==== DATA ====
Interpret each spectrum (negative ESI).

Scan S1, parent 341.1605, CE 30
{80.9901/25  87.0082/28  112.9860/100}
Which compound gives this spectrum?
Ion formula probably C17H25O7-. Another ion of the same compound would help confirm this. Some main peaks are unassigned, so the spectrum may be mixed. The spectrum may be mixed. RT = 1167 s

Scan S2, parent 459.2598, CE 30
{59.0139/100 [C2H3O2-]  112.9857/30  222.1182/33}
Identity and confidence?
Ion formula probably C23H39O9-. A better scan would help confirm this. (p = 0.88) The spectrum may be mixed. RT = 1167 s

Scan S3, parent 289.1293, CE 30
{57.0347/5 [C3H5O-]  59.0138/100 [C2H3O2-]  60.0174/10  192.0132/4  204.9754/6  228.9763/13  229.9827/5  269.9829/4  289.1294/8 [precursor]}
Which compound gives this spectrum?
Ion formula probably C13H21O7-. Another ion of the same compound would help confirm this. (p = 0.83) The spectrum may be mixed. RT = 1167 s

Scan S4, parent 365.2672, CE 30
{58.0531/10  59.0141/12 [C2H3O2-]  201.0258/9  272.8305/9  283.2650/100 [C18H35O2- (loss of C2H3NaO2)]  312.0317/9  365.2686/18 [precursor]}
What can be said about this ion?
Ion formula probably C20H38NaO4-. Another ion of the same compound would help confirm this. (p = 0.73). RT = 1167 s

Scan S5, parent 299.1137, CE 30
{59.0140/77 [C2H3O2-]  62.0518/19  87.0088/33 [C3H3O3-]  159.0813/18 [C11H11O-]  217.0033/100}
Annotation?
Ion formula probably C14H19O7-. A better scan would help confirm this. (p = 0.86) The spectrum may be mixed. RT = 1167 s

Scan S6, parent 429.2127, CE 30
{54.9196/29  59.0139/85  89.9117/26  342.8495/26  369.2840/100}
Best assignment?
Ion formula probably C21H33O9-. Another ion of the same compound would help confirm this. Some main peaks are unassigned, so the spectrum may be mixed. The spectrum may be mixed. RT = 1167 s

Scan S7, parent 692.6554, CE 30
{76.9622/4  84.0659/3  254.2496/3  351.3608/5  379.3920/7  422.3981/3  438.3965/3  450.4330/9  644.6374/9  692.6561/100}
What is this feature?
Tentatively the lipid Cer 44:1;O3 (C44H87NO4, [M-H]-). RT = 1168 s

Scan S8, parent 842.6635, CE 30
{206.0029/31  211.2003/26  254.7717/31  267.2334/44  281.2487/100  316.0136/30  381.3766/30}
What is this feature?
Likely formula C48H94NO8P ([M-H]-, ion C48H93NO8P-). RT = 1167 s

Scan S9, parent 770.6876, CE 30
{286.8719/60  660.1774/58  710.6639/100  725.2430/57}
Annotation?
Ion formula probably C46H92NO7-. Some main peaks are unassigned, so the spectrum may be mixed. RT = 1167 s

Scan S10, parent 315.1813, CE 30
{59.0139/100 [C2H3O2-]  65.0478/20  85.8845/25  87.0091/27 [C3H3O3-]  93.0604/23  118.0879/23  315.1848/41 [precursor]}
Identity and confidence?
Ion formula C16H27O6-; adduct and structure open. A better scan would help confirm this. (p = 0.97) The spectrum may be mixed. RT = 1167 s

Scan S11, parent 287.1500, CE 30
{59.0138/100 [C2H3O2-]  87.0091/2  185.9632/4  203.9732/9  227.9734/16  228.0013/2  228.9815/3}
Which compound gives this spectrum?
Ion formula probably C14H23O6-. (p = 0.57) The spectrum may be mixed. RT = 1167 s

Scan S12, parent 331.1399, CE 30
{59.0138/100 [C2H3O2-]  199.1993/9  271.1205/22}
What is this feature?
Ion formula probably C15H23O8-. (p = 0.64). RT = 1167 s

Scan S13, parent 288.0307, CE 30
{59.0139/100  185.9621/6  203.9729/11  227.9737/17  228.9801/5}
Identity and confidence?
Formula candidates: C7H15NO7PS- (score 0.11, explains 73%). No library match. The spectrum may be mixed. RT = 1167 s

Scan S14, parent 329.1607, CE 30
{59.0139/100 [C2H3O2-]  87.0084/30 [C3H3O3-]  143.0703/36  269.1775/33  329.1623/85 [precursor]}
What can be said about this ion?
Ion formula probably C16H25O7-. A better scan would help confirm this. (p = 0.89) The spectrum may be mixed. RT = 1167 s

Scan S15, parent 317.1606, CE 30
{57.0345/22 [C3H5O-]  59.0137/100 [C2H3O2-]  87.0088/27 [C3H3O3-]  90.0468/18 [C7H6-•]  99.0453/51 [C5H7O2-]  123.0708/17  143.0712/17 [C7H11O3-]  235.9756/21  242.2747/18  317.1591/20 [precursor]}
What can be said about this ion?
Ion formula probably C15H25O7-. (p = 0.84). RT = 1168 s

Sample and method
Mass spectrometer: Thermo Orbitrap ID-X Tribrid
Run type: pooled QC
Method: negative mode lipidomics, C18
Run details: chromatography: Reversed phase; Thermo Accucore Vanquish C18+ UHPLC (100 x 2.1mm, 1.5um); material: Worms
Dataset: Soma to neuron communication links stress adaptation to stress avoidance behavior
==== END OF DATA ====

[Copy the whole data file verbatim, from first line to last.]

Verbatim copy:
Interpret each spectrum (negative ESI).

Scan S1, parent 341.1605, CE 30
{80.9901/25  87.0082/28  112.9860/100}
Which compound gives this spectrum?
Ion formula probably C17H25O7-. Another ion of the same compound would help confirm this. Some main peaks are unassigned, so the spectrum may be mixed. The spectrum may be mixed. RT = 1167 s

Scan S2, parent 459.2598, CE 30
{59.0139/100 [C2H3O2-]  112.9857/30  222.1182/33}
Identity and confidence?
Ion formula probably C23H39O9-. A better scan would help confirm this. (p = 0.88) The spectrum may be mixed. RT = 1167 s

Scan S3, parent 289.1293, CE 30
{57.0347/5 [C3H5O-]  59.0138/100 [C2H3O2-]  60.0174/10  192.0132/4  204.9754/6  228.9763/13  229.9827/5  269.9829/4  289.1294/8 [precursor]}
Which compound gives this spectrum?
Ion formula probably C13H21O7-. Another ion of the same compound would help confirm this. (p = 0.83) The spectrum may be mixed. RT = 1167 s

Scan S4, parent 365.2672, CE 30
{58.0531/10  59.0141/12 [C2H3O2-]  201.0258/9  272.8305/9  283.2650/100 [C18H35O2- (loss of C2H3NaO2)]  312.0317/9  365.2686/18 [precursor]}
What can be said about this ion?
Ion formula probably C20H38NaO4-. Another ion of the same compound would help confirm this. (p = 0.73). RT = 1167 s

Scan S5, parent 299.1137, CE 30
{59.0140/77 [C2H3O2-]  62.0518/19  87.0088/33 [C3H3O3-]  159.0813/18 [C11H11O-]  217.0033/100}
Annotation?
Ion formula probably C14H19O7-. A better scan would help confirm this. (p = 0.86) The spectrum may be mixed. RT = 1167 s

Scan S6, parent 429.2127, CE 30
{54.9196/29  59.0139/85  89.9117/26  342.8495/26  369.2840/100}
Best assignment?
Ion formula probably C21H33O9-. Another ion of the same compound would help confirm this. Some main peaks are unassigned, so the spectrum may be mixed. The spectrum may be mixed. RT = 1167 s

Scan S7, parent 692.6554, CE 30
{76.9622/4  84.0659/3  254.2496/3  351.3608/5  379.3920/7  422.3981/3  438.3965/3  450.4330/9  644.6374/9  692.6561/100}
What is this feature?
Tentatively the lipid Cer 44:1;O3 (C44H87NO4, [M-H]-). RT = 1168 s

Scan S8, parent 842.6635, CE 30
{206.0029/31  211.2003/26  254.7717/31  267.2334/44  281.2487/100  316.0136/30  381.3766/30}
What is this feature?
Likely formula C48H94NO8P ([M-H]-, ion C48H93NO8P-). RT = 1167 s

Scan S9, parent 770.6876, CE 30
{286.8719/60  660.1774/58  710.6639/100  725.2430/57}
Annotation?
Ion formula probably C46H92NO7-. Some main peaks are unassigned, so the spectrum may be mixed. RT = 1167 s

Scan S10, parent 315.1813, CE 30
{59.0139/100 [C2H3O2-]  65.0478/20  85.8845/25  87.0091/27 [C3H3O3-]  93.0604/23  118.0879/23  315.1848/41 [precursor]}
Identity and confidence?
Ion formula C16H27O6-; adduct and structure open. A better scan would help confirm this. (p = 0.97) The spectrum may be mixed. RT = 1167 s

Scan S11, parent 287.1500, CE 30
{59.0138/100 [C2H3O2-]  87.0091/2  185.9632/4  203.9732/9  227.9734/16  228.0013/2  228.9815/3}
Which compound gives this spectrum?
Ion formula probably C14H23O6-. (p = 0.57) The spectrum may be mixed. RT = 1167 s

Scan S12, parent 331.1399, CE 30
{59.0138/100 [C2H3O2-]  199.1993/9  271.1205/22}
What is this feature?
Ion formula probably C15H23O8-. (p = 0.64). RT = 1167 s

Scan S13, parent 288.0307, CE 30
{59.0139/100  185.9621/6  203.9729/11  227.9737/17  228.9801/5}
Identity and confidence?
Formula candidates: C7H15NO7PS- (score 0.11, explains 73%). No library match. The spectrum may be mixed. RT = 1167 s

Scan S14, parent 329.1607, CE 30
{59.0139/100 [C2H3O2-]  87.0084/30 [C3H3O3-]  143.0703/36  269.1775/33  329.1623/85 [precursor]}
What can be said about this ion?
Ion formula probably C16H25O7-. A better scan would help confirm this. (p = 0.89) The spectrum may be mixed. RT = 1167 s

Scan S15, parent 317.1606, CE 30
{57.0345/22 [C3H5O-]  59.0137/100 [C2H3O2-]  87.0088/27 [C3H3O3-]  90.0468/18 [C7H6-•]  99.0453/51 [C5H7O2-]  123.0708/17  143.0712/17 [C7H11O3-]  235.9756/21  242.2747/18  317.1591/20 [precursor]}
What can be said about this ion?
Ion formula probably C15H25O7-. (p = 0.84). RT = 1168 s

Sample and method
Mass spectrometer: Thermo Orbitrap ID-X Tribrid
Run type: pooled QC
Method: negative mode lipidomics, C18
Run details: chromatography: Reversed phase; Thermo Accucore Vanquish C18+ UHPLC (100 x 2.1mm, 1.5um); material: Worms
Dataset: Soma to neuron communication links stress adaptation to stress avoidance behavior